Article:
Giving back is an important endeavor at any age, but for teens on the path to independence, it’s invaluable. Helping others allows teenagers to tap into their own unique value system in a way that’s meaningful to them, giving them a sense of purpose. And with so many teens feeling disconnected during the pandemic, volunteering offers an authentic way for them to connect with their community.

What’s more, volunteer work provides powerful mental health benefits as well as physical perks. According to research published by The Journal of the American Medical Association, helping others boosts heart health, decreasing the risk of cardiovascular disease. The bottom line: volunteering is beneficial all-around. If you want to help get your teens involved with giving back, but you’re not quite sure where to begin, read on for suggestions on local organizations where they can donate their time and skills.


Volunteering helps cultivate empathy, boosts resilience, and promotes gratitude, says Margaret DeLong Psy.D., a Long Valley licensed psychologist and author of Feeling Good: Thirty-Five Proven Ways to Happiness, Even During Tough Times. “It also fosters social interactions and helps to create meaningful relationships.” She recommend finding simple ways to give back that are personally meaningful. For example, if your teen loves playing soccer, they might enjoy volunteering to help out with a special needs children’s league.

When it comes to giving back, parents should serve as active role models for their kids. “An important ingredient for creating an appetite for volunteering is kids seeing it in their own families,” says Rosalind Dorlen, Psy.D., an independent practitioner of psychology in Summit and allied professional staff member of Overlook Hospital’s Department of Psychiatry. “Family provides the rich soil to allow volunteering to flourish. It’s really good for kids to help others. Not just so that they should be grateful for what they have, but so that they realize there’s intrinsic value in providing support to others.”


Offering time is a great way for teens to give back. “Children could visit a senior center or a veteran’s hospital,” DeLong says. “If a child notices some trash on the side of the road, they could do a community cleanup. As a family, they could volunteer at a soup kitchen or a homeless shelter.”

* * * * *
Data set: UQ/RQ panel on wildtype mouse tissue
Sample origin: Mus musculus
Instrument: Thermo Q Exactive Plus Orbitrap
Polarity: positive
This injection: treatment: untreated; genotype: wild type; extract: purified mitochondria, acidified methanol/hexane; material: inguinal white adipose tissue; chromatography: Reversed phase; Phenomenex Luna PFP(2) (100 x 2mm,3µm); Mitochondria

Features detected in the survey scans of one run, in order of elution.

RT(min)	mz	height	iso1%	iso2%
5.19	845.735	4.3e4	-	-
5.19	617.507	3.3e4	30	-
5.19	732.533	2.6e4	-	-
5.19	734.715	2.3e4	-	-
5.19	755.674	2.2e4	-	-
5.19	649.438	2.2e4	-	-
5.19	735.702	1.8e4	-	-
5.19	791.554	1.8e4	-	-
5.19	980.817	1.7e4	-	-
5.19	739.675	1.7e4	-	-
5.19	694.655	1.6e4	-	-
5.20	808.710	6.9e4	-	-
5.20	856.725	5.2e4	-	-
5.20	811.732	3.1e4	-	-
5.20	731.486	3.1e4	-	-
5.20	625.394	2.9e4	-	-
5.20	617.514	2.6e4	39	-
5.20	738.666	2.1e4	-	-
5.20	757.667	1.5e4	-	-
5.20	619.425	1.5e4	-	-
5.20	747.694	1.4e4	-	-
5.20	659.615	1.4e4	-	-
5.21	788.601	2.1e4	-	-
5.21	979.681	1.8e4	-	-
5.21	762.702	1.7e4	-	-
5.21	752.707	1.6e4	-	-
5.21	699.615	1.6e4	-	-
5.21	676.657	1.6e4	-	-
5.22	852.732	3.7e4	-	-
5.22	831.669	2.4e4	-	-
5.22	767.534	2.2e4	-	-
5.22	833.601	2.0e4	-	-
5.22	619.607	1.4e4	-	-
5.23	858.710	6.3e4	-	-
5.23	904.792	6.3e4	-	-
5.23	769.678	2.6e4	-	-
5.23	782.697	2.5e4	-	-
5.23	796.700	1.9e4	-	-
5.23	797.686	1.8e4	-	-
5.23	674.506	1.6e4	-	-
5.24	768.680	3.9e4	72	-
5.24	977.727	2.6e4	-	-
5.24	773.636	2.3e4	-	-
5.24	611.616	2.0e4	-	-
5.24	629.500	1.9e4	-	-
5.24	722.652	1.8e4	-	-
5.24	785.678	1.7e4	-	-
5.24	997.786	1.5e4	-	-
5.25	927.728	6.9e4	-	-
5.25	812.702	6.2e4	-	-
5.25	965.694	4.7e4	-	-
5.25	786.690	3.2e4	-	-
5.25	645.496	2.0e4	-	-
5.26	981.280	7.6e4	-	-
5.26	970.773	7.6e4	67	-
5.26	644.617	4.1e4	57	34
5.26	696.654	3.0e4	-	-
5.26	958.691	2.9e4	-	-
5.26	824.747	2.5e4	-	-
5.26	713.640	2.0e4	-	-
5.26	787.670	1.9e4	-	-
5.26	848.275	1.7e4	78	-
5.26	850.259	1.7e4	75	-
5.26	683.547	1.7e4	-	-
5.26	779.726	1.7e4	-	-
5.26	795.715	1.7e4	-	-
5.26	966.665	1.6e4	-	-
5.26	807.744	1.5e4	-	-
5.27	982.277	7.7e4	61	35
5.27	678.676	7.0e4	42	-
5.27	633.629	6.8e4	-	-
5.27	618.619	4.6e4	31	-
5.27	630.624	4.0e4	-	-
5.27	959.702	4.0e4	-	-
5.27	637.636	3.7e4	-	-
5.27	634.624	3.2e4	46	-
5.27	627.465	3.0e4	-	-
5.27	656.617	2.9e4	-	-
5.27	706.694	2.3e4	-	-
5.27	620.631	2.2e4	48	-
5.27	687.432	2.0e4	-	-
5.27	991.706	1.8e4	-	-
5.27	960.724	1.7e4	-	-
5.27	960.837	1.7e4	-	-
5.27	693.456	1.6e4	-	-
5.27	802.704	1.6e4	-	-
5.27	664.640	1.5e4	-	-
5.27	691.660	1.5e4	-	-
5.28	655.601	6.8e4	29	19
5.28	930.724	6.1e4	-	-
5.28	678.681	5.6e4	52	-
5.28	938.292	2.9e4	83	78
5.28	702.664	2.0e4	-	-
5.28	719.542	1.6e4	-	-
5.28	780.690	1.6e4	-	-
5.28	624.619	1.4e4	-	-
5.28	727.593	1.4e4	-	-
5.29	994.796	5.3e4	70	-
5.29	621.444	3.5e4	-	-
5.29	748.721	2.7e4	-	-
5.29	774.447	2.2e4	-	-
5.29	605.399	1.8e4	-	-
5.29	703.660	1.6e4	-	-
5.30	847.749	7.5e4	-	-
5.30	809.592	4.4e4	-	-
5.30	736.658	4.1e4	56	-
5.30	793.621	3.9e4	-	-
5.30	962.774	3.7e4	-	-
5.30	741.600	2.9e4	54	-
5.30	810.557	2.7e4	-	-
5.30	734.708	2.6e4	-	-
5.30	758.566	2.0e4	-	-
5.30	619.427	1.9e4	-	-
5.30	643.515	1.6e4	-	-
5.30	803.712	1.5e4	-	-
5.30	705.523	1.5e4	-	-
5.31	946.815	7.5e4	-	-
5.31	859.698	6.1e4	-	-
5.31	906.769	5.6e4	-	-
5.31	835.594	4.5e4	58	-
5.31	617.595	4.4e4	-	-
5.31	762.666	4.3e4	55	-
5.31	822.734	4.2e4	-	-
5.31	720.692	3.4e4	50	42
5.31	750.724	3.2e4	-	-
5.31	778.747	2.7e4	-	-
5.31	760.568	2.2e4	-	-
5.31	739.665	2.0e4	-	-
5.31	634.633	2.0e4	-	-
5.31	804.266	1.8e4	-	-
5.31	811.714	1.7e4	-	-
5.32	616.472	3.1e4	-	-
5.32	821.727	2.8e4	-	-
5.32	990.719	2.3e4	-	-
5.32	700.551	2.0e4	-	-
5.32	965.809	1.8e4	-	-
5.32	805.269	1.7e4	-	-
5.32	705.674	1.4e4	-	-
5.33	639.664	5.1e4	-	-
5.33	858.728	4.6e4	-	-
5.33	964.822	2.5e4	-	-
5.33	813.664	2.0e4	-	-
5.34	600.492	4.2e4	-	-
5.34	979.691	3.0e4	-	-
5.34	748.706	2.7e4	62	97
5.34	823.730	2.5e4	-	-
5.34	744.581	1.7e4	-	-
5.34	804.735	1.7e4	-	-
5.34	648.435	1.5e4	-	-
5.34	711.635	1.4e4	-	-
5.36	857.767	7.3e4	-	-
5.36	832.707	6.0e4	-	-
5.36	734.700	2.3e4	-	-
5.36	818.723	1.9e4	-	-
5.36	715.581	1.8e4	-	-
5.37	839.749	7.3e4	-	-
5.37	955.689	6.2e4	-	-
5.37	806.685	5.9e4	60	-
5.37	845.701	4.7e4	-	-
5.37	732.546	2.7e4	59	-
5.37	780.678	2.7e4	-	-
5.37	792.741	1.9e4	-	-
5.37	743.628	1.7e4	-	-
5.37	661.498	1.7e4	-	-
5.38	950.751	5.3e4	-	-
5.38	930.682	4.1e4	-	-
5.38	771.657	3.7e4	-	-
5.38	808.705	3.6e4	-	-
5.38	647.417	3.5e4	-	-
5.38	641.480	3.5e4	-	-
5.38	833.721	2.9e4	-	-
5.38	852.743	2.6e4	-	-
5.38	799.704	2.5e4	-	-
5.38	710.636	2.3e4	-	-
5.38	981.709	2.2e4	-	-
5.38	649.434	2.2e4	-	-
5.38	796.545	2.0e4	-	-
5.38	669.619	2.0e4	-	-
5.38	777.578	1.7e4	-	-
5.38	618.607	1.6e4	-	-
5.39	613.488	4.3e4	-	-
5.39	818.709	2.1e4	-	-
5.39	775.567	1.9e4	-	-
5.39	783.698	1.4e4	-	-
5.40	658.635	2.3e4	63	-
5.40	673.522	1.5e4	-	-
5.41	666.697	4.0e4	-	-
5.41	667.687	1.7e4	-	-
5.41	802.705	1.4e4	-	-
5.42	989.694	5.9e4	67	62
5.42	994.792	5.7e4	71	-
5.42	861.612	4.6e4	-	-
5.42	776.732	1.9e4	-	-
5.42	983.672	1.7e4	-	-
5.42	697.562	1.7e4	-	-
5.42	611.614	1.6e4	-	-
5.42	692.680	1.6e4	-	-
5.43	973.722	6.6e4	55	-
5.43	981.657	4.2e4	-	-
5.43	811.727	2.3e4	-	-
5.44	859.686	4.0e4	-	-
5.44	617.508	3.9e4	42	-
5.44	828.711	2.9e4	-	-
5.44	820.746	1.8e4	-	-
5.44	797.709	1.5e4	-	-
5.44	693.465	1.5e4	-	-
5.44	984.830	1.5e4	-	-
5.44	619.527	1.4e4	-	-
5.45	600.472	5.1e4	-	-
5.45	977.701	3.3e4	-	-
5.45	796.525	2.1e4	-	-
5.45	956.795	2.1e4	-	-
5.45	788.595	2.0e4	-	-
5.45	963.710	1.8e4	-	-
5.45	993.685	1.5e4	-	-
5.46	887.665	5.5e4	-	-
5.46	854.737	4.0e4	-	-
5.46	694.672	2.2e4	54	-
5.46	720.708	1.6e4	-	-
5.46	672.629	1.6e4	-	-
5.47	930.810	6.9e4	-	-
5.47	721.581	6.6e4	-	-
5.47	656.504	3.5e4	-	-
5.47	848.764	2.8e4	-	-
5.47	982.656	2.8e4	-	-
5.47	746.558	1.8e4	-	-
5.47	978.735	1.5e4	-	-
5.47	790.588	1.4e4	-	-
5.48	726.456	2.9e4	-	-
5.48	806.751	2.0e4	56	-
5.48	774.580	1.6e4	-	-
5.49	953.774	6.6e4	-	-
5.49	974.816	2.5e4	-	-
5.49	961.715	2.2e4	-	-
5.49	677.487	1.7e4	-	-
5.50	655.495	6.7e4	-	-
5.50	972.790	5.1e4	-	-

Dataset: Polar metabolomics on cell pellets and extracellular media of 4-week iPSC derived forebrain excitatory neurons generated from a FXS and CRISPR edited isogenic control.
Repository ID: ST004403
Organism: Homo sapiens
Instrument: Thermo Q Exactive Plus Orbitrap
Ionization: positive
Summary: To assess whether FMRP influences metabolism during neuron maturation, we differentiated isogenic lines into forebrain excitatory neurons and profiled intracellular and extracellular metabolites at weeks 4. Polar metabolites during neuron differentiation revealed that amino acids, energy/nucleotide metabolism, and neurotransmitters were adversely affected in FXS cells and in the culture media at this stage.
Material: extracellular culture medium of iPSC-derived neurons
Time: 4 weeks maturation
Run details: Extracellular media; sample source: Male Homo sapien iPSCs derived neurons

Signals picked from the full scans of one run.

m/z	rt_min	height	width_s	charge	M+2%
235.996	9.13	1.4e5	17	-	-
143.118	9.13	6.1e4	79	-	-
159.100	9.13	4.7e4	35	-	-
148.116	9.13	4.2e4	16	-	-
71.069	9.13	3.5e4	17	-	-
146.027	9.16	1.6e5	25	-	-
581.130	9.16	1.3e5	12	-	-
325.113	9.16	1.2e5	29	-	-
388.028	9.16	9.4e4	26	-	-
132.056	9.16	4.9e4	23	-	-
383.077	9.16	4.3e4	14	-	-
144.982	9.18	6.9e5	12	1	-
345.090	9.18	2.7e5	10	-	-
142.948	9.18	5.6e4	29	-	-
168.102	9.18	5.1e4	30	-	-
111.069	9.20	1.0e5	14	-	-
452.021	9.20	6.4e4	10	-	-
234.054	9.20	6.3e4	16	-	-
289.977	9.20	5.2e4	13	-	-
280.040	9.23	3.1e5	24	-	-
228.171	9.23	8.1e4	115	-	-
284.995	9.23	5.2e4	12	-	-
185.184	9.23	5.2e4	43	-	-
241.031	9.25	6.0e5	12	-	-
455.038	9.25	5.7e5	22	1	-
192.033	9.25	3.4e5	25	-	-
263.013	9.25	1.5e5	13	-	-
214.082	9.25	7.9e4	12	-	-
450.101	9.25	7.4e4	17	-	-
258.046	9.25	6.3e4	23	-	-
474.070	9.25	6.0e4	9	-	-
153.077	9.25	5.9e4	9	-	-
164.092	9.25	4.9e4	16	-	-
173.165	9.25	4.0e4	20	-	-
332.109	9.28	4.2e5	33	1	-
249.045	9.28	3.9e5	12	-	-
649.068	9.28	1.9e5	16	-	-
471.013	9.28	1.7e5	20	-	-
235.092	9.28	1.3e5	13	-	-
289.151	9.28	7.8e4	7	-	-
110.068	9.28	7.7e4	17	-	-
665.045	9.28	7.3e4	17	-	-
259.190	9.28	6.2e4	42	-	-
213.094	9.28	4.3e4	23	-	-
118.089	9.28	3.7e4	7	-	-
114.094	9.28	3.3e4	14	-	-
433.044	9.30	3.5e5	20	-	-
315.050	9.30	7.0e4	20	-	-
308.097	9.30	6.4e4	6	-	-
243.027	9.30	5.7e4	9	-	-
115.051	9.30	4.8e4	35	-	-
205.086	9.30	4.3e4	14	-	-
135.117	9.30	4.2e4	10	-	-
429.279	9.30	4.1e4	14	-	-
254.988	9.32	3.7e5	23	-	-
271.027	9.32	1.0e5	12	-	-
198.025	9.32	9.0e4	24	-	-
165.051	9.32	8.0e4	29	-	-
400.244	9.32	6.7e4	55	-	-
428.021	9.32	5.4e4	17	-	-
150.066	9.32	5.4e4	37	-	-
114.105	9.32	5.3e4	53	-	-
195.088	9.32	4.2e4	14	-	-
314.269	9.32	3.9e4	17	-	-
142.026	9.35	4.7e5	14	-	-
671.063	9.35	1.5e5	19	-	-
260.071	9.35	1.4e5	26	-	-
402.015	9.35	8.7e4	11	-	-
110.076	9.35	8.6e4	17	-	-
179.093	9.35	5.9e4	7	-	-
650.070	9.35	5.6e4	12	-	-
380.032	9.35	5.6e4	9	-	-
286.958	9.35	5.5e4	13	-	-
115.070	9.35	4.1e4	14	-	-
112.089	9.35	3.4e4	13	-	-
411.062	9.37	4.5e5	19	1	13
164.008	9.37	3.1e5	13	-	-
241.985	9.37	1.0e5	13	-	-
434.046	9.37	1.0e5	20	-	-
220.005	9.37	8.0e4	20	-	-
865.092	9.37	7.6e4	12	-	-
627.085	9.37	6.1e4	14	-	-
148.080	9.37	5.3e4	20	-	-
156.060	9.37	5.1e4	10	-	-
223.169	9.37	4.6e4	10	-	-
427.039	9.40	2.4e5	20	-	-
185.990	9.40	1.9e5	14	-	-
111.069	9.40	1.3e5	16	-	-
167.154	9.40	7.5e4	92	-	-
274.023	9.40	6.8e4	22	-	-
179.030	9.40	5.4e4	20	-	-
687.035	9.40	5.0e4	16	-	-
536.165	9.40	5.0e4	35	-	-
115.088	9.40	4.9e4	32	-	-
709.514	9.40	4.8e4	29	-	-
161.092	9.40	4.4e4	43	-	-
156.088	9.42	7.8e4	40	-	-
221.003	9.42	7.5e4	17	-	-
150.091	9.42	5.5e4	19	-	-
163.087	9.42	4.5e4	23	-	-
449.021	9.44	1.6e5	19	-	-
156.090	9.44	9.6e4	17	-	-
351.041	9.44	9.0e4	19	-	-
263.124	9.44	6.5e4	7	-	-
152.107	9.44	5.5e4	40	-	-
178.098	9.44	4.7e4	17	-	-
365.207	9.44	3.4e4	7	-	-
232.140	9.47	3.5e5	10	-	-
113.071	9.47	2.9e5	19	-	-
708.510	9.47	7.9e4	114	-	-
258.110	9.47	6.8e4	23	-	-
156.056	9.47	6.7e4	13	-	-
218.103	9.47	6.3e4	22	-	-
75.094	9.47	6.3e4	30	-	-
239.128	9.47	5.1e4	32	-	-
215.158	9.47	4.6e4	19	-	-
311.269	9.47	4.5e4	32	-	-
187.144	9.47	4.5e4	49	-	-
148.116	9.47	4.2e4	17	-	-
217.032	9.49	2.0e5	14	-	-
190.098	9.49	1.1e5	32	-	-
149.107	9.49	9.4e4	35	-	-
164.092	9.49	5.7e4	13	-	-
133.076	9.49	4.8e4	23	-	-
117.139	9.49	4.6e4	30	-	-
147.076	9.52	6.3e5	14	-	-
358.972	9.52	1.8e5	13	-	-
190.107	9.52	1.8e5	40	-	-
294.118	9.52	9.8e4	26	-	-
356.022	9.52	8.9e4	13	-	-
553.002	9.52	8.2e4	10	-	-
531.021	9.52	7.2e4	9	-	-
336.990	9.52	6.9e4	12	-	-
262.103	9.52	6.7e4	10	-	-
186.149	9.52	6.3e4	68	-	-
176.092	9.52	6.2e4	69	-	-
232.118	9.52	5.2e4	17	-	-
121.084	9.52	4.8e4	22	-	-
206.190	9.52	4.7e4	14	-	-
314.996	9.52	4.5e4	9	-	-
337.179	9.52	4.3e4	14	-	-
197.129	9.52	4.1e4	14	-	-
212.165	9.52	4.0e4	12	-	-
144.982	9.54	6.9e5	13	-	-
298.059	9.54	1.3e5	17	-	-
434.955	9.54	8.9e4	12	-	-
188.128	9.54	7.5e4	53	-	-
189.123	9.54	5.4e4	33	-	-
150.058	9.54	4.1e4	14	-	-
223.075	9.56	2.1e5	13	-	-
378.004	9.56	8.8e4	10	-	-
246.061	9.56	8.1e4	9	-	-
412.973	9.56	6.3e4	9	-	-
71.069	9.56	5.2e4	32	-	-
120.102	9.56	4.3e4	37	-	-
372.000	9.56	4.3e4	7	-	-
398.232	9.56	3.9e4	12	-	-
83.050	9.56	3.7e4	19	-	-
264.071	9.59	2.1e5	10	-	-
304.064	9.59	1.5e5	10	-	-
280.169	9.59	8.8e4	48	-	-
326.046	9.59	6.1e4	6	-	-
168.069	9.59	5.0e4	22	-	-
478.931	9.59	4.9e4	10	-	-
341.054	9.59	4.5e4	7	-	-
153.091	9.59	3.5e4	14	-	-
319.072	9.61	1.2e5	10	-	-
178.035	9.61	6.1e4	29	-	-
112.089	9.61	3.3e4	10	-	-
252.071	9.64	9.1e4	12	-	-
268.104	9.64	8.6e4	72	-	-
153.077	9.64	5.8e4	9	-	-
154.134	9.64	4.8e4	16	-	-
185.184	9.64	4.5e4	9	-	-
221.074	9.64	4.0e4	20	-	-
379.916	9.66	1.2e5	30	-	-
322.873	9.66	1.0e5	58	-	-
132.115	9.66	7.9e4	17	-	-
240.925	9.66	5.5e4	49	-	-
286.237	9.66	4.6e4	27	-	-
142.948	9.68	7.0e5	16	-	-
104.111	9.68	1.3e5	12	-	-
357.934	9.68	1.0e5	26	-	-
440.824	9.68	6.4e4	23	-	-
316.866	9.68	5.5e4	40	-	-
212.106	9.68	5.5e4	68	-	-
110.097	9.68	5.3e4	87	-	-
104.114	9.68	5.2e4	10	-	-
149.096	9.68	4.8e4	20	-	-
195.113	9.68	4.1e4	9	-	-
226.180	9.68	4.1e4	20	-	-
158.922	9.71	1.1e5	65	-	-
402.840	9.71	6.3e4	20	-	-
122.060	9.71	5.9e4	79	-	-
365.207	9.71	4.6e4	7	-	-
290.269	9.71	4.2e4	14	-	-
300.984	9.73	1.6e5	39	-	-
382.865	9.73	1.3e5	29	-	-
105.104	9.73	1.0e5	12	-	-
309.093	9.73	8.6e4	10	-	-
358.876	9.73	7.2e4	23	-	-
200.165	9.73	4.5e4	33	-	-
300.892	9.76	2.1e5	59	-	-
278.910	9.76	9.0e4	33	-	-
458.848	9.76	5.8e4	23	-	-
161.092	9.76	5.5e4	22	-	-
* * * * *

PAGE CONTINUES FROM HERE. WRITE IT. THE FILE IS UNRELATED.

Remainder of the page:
Alternately, teens with a specific talent can donate their resources. For instance, “a high school student can tutor a younger student, who might be struggling,” she says.

Offering their care and attention is an option, either by physically visiting people who are homebound, or bringing them handmade goods. “They could send letters, bracelets or something fun to children who are at the hospital long-term, or a care package to someone in the community who might be struggling,” says DeLong.

Finally, teens can donate money or goods. They might cook a meal for someone who’s going through a difficult time, or call their local food pantry to see what items might be low, suggests DeLong. This way, they’re shopping with intention instead of just grabbing random items from the pantry to donate.

No matter how your teen chooses to give back, the key is that it’s meaningful to them. “When it’s meaningful and connected to their personal life, it’s more special, and it also makes them more likely to continue to do it,” DeLong says.

Local resources your teen can use to get started:

Community FoodBank of NJ
Volunteers work to assemble donations into food boxes to be distributed to those in need. Teens between ages 12-15 must have an adult with them as well as be fully vaccinated.

Jersey Cares
Connecting volunteers with local opportunities, Jersey Cares identifies ways for young adults to give back, from tutoring to painting school murals. Visit the site for a calendar of current opportunities and to register to give back.

NJ Humane Society
Teens who are passionate about animals can donate money, dog and cat food or other necessities.

New Jersey Students in Action
This is a “youth service, leadership and recognition program” that helps youth to increase their volunteer capacity both at school and in the community.

NJ VOAD (Volunteer Organizations Active in Disaster)
This group works to connect volunteers with those affected by disasters such as fires, storms and homelessness.

Red Cross, New Jersey
Offering opportunities to contribute financially, donate blood, or become a volunteer, the Red Cross is a great way for teens to help others in need.

United Way of Northern NJ
With volunteer opportunities, organized donations, local events and advocacy opportunities, teens can take part in a cause they believe in. They currently offer a program recognizing high school students who have made “an exceptional commitment to their community through volunteer work over the course of a year” called United Way Varsity Letter.

Volunteer Center South Jersey
This organization connects volunteers with local nonprofit organizations. The goal is to match helpers with a nonprofit in need of resources.